Posted in Atttitude, Autism, Disney, Disney Parks, Special Needs, Thoughts, Uncategorized, Walt Disney World Resort

“Leave Me Alone!”

If I may preface this Post with a brief word about judgement.

Judgement is a natural instinct, I don’t care who you are, we’re all guilty of it, and we’ve all passed some during the course of our lives. The challenge here is to try to stop yourself before you act, and do any more potential harm. You can’t get your words back. You can never repair the damage, because at the end of the day it’s about how you made that person feel.

Recently I took my son on vacation to Walt Disney World Resort, his favourite place on Earth, and ours too, because that is the place where we have seen the greatest developmental gains, both spontaneous, and gradual. We’ve seen his independence thrive, his sensory limitations expanded, his adaptive skills increased, and everything in between, so yes, we try our best to get him there as often as possible because the joy that radiates from him when there, is magnanimous. Just take a closer look at the photo of him on his way to Walt Disney World Resort.

It was there that he learned proper dining etiquette, and how to wait in lines (we’re up to 30 minutes now), and it was there that we are always made to feel at home by the caring, helpful Cast Members (that’s what Disney employees are called). But, it wasn’t always so easy, or straightforward.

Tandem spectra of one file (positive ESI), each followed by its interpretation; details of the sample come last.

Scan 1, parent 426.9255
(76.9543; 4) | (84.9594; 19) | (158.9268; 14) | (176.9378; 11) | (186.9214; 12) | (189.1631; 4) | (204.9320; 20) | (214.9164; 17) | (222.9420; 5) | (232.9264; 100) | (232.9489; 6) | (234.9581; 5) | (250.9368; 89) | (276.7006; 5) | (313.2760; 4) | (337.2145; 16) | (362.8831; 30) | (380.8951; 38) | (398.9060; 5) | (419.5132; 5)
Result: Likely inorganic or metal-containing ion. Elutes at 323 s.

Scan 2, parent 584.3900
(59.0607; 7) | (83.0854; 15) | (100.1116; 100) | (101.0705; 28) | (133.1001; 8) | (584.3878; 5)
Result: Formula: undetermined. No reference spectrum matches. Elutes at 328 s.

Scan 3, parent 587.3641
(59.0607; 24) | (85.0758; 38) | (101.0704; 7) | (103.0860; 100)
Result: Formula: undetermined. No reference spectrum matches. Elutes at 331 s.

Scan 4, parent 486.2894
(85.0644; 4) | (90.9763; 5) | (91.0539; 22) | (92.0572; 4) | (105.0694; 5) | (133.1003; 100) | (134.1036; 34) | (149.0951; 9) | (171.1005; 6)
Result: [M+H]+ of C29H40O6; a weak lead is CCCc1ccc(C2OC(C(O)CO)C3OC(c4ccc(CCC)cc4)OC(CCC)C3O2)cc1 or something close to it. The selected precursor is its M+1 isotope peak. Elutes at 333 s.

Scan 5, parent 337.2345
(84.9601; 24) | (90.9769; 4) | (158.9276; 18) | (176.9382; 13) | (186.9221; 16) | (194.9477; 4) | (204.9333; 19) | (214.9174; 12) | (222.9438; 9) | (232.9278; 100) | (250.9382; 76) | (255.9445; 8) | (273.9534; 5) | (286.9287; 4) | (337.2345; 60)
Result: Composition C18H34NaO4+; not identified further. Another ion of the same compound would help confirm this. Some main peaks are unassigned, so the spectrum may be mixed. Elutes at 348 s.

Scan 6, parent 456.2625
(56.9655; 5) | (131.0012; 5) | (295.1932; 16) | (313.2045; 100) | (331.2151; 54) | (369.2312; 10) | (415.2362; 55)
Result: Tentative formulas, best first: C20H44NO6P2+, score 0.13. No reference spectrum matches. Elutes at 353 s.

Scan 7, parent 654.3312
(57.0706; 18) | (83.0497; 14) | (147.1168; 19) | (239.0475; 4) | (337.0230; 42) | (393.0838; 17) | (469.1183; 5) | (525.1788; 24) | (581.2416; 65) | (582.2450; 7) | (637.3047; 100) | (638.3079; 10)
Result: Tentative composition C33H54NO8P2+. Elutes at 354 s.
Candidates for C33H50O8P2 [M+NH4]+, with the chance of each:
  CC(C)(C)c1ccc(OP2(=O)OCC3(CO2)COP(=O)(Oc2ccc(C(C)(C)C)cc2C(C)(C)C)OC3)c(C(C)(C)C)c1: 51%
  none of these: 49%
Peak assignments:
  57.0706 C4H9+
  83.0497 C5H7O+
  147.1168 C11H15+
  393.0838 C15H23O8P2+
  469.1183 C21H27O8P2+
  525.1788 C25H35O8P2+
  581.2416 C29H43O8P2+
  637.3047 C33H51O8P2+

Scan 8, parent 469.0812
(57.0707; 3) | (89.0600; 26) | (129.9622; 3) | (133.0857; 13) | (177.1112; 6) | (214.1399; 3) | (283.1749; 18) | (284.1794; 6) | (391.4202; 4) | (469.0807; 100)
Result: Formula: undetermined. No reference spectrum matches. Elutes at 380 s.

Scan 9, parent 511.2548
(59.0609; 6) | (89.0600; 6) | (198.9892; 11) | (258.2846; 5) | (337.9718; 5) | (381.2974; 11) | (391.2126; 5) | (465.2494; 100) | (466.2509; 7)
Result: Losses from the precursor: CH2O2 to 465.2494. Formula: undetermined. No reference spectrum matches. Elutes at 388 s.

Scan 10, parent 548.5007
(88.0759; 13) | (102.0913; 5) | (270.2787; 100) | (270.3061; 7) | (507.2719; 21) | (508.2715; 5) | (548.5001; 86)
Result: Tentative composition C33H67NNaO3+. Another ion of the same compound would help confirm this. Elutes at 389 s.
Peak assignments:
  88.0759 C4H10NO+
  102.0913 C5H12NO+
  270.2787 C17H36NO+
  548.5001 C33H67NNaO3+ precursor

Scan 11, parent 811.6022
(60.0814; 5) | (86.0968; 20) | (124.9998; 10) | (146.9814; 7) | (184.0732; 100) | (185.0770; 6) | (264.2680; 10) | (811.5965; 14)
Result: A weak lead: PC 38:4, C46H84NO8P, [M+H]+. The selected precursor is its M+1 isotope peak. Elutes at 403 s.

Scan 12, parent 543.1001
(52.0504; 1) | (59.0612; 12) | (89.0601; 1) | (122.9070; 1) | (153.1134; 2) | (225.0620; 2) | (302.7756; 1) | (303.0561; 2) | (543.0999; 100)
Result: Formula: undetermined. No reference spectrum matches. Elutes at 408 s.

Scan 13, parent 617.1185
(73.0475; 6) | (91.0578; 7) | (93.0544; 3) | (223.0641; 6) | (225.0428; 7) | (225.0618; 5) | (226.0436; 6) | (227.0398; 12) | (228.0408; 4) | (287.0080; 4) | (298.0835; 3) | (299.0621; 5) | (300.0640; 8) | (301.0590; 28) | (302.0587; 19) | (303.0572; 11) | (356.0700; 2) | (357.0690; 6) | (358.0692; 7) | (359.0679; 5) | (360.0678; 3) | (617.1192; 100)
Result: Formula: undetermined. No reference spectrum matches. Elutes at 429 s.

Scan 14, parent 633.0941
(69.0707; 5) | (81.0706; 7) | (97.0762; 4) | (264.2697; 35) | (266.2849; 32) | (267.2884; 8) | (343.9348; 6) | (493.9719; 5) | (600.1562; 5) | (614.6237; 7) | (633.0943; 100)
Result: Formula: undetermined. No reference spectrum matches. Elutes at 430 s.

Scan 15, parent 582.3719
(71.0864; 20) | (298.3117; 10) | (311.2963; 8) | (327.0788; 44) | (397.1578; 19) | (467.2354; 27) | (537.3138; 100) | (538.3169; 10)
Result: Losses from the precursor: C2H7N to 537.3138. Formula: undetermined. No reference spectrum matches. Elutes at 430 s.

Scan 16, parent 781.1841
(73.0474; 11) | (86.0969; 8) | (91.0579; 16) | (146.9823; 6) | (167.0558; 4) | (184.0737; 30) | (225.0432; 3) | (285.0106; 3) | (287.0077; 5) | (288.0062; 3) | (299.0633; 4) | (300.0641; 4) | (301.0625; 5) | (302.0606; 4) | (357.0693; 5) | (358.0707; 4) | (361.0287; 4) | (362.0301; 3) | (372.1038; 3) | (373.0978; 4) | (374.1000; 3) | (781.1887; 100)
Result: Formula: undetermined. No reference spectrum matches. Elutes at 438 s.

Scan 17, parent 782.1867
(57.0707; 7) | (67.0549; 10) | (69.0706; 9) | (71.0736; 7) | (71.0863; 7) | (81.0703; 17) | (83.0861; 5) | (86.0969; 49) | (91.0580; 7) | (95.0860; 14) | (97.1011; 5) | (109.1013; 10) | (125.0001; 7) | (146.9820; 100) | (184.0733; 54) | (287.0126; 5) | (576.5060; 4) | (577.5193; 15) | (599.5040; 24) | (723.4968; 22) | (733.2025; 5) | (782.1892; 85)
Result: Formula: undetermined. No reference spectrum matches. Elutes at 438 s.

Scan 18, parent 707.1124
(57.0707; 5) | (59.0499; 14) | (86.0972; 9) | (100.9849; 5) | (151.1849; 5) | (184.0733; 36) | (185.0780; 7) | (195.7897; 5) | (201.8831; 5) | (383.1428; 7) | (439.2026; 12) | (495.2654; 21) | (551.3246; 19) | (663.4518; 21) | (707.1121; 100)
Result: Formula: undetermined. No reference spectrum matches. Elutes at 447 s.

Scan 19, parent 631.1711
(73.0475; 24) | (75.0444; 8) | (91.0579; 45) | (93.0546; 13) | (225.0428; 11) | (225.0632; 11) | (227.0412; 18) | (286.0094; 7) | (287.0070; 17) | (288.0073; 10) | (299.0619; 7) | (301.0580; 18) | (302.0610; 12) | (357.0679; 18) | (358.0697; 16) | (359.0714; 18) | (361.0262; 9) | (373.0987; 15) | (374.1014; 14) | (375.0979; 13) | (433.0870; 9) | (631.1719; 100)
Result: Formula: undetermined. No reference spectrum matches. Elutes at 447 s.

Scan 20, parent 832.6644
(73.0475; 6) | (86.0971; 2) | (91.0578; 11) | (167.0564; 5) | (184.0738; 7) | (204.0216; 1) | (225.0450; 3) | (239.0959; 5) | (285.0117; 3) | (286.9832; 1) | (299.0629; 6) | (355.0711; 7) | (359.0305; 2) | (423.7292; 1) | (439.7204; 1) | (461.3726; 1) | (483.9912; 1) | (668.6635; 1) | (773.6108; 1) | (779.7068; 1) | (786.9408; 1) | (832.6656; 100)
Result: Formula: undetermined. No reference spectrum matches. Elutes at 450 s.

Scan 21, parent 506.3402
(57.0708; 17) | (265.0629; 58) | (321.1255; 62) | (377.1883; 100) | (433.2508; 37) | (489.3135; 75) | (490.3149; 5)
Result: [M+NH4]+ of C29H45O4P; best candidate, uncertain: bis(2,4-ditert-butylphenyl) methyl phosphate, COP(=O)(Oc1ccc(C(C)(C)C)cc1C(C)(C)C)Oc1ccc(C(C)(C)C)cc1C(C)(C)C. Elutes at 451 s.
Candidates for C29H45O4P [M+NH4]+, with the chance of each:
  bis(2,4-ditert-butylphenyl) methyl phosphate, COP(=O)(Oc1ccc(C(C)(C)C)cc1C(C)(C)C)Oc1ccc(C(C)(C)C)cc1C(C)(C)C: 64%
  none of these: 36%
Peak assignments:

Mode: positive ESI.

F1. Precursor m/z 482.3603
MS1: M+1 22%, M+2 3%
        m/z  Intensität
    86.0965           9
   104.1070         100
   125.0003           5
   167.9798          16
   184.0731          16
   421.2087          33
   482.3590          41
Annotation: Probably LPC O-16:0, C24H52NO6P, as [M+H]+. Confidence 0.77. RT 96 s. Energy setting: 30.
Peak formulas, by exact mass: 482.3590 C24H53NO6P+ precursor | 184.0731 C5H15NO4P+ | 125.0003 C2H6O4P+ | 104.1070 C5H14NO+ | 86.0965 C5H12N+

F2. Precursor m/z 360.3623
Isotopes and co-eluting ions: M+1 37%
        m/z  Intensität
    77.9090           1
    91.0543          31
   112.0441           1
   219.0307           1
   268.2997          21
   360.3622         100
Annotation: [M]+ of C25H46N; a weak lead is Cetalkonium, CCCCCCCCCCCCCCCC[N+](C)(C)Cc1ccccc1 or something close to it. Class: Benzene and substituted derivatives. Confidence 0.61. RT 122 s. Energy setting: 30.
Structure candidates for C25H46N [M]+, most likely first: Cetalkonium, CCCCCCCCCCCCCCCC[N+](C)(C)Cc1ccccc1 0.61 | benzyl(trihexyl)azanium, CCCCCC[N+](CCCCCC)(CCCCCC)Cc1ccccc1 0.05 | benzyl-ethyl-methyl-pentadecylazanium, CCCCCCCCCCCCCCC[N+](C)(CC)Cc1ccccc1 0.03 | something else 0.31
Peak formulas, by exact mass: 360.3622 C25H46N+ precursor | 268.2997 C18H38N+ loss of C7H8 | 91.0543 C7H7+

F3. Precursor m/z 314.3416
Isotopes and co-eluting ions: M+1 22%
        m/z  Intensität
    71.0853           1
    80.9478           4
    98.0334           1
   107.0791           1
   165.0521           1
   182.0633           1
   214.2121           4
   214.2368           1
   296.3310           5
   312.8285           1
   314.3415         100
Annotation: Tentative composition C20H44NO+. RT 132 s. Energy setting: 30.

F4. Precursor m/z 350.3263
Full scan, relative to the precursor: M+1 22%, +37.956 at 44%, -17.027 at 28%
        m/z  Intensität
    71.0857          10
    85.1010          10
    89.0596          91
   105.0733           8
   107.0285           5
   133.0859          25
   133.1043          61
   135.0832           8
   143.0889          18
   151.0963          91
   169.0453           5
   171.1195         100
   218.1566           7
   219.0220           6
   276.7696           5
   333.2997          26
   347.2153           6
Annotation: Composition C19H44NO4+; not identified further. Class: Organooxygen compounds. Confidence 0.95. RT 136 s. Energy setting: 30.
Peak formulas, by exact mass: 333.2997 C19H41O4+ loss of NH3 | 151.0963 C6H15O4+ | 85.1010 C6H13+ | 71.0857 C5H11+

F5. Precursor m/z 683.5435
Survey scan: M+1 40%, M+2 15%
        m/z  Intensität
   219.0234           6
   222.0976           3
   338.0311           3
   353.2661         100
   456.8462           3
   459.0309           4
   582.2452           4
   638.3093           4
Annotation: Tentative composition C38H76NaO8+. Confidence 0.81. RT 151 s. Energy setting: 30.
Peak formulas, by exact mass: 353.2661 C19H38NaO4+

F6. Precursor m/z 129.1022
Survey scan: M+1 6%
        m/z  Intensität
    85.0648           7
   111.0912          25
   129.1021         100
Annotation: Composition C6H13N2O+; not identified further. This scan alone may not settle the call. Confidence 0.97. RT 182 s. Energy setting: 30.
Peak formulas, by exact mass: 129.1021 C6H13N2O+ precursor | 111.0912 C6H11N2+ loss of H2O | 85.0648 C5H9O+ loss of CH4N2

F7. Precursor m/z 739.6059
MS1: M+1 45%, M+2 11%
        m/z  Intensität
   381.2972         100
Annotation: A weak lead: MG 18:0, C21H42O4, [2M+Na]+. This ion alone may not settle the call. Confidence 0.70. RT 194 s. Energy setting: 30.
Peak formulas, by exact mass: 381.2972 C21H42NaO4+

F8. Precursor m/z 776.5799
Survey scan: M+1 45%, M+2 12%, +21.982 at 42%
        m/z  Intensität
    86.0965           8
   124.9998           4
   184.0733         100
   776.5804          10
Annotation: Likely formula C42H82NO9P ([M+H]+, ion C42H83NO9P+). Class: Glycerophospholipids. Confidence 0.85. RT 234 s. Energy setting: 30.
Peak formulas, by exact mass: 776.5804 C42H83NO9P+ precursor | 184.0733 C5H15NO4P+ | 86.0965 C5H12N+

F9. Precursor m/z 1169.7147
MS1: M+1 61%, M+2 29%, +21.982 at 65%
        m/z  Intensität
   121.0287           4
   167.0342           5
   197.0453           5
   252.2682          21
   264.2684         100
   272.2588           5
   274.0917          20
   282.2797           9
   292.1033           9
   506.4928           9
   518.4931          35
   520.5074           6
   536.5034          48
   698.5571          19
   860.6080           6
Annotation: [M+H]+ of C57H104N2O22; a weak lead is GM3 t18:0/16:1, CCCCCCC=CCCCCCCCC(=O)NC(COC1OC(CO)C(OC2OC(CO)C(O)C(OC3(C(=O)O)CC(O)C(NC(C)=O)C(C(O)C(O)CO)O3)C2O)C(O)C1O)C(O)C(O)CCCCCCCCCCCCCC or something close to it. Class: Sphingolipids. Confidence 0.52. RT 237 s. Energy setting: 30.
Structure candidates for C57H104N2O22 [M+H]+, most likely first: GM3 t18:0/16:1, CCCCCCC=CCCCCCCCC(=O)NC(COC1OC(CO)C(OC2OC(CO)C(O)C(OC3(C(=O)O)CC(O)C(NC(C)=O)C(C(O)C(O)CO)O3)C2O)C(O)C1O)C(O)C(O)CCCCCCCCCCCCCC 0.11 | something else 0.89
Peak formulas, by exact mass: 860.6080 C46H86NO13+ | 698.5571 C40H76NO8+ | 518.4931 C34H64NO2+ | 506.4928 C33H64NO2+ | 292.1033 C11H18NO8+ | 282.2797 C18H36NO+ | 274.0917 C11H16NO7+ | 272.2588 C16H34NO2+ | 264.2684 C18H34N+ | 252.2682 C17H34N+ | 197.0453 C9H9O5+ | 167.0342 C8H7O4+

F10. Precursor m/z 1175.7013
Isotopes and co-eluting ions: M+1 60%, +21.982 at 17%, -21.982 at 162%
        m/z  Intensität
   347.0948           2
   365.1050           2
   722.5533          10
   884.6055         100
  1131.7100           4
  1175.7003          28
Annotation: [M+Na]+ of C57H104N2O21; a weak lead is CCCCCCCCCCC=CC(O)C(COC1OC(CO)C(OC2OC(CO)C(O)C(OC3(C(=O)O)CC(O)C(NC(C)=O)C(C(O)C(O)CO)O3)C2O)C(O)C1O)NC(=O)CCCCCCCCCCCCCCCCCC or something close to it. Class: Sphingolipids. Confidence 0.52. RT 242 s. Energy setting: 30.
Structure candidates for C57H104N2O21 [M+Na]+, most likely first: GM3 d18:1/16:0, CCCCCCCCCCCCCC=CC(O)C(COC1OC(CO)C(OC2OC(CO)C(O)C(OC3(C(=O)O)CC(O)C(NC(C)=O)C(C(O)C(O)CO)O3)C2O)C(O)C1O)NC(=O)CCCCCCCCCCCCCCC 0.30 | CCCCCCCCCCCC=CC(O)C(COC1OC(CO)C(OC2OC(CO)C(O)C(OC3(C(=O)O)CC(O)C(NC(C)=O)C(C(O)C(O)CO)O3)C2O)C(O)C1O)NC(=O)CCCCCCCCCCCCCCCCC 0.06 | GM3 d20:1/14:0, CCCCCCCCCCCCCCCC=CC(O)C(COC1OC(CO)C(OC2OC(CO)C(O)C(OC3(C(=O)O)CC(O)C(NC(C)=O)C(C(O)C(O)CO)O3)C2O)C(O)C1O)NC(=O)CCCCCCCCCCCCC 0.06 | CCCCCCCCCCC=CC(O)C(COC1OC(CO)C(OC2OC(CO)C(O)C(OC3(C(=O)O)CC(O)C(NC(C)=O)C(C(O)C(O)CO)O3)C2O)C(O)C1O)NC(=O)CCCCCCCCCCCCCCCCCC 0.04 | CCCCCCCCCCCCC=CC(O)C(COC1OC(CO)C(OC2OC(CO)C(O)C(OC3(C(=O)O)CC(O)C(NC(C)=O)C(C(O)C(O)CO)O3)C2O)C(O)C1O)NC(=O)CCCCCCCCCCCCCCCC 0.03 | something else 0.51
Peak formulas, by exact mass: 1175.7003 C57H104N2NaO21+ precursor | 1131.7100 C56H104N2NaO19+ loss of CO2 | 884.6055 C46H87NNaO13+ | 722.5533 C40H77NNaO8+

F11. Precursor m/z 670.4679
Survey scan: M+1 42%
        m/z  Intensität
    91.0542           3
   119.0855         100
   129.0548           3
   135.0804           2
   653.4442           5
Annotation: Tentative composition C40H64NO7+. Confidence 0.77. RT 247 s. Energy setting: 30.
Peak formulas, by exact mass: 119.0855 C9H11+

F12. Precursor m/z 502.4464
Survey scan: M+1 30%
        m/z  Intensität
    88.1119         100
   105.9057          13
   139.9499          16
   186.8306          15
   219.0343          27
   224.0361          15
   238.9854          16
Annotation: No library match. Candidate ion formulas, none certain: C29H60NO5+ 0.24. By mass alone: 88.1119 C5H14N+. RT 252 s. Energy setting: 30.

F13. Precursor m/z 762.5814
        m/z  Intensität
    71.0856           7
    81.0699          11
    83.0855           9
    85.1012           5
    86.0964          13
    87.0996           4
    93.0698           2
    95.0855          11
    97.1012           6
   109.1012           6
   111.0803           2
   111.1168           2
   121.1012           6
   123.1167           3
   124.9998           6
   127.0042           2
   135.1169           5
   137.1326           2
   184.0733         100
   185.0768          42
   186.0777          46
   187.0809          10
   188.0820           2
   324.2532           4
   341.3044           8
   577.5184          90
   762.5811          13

I clearly remember the days when we had a card for a special accommodation to attractions, and we were judged by others in line because my son’s disability is not clearly visible until you begin to really observe him. I was the mom who had little cards printed up explaining his disability because I was truly interested in educating others, and this helped me save my voice from repetition, but most importantly, it saved my son’s dignity. He may not be verbal, but his comprehension is close to his age level.

So, yes, I was and still am his greatest advocate, and my antennae are on high alert for any unfair stares, and/or comments, but I always try to handle uninformed people with care, because it’s not their fault that they do not know about autism. So I can’t judge them, and I won’t. Life is not always about us after all, and not everyone is affected by disabilities.

But, last week, I learned something new about my son. He does have a voice other than through his art, and his music.

He spoke up.

We were lined up at a kiosk at Epcot to pay for something, and while he stays close to me, while I am paying, he tends to swagger from leg to leg, and do odd things with his hands, and he may babble a few words.

Until I heard a voice behind me from a woman who quite harshly asked him, “what are you doing?”

His response, “leave me alone!”

So, while this may not have been the best response to the woman, it gave me great hope, because he actually advocated for himself.

At that point, I turned, smiled, and briefly explained about my son, to which her reply was mockery through sneers at us.

We just walked away.

It was the best thing to do.

My job now? I have to teach my son the proper language in dealing with comments that ruffle him, because “leave me alone” is harsh, and inappropriate.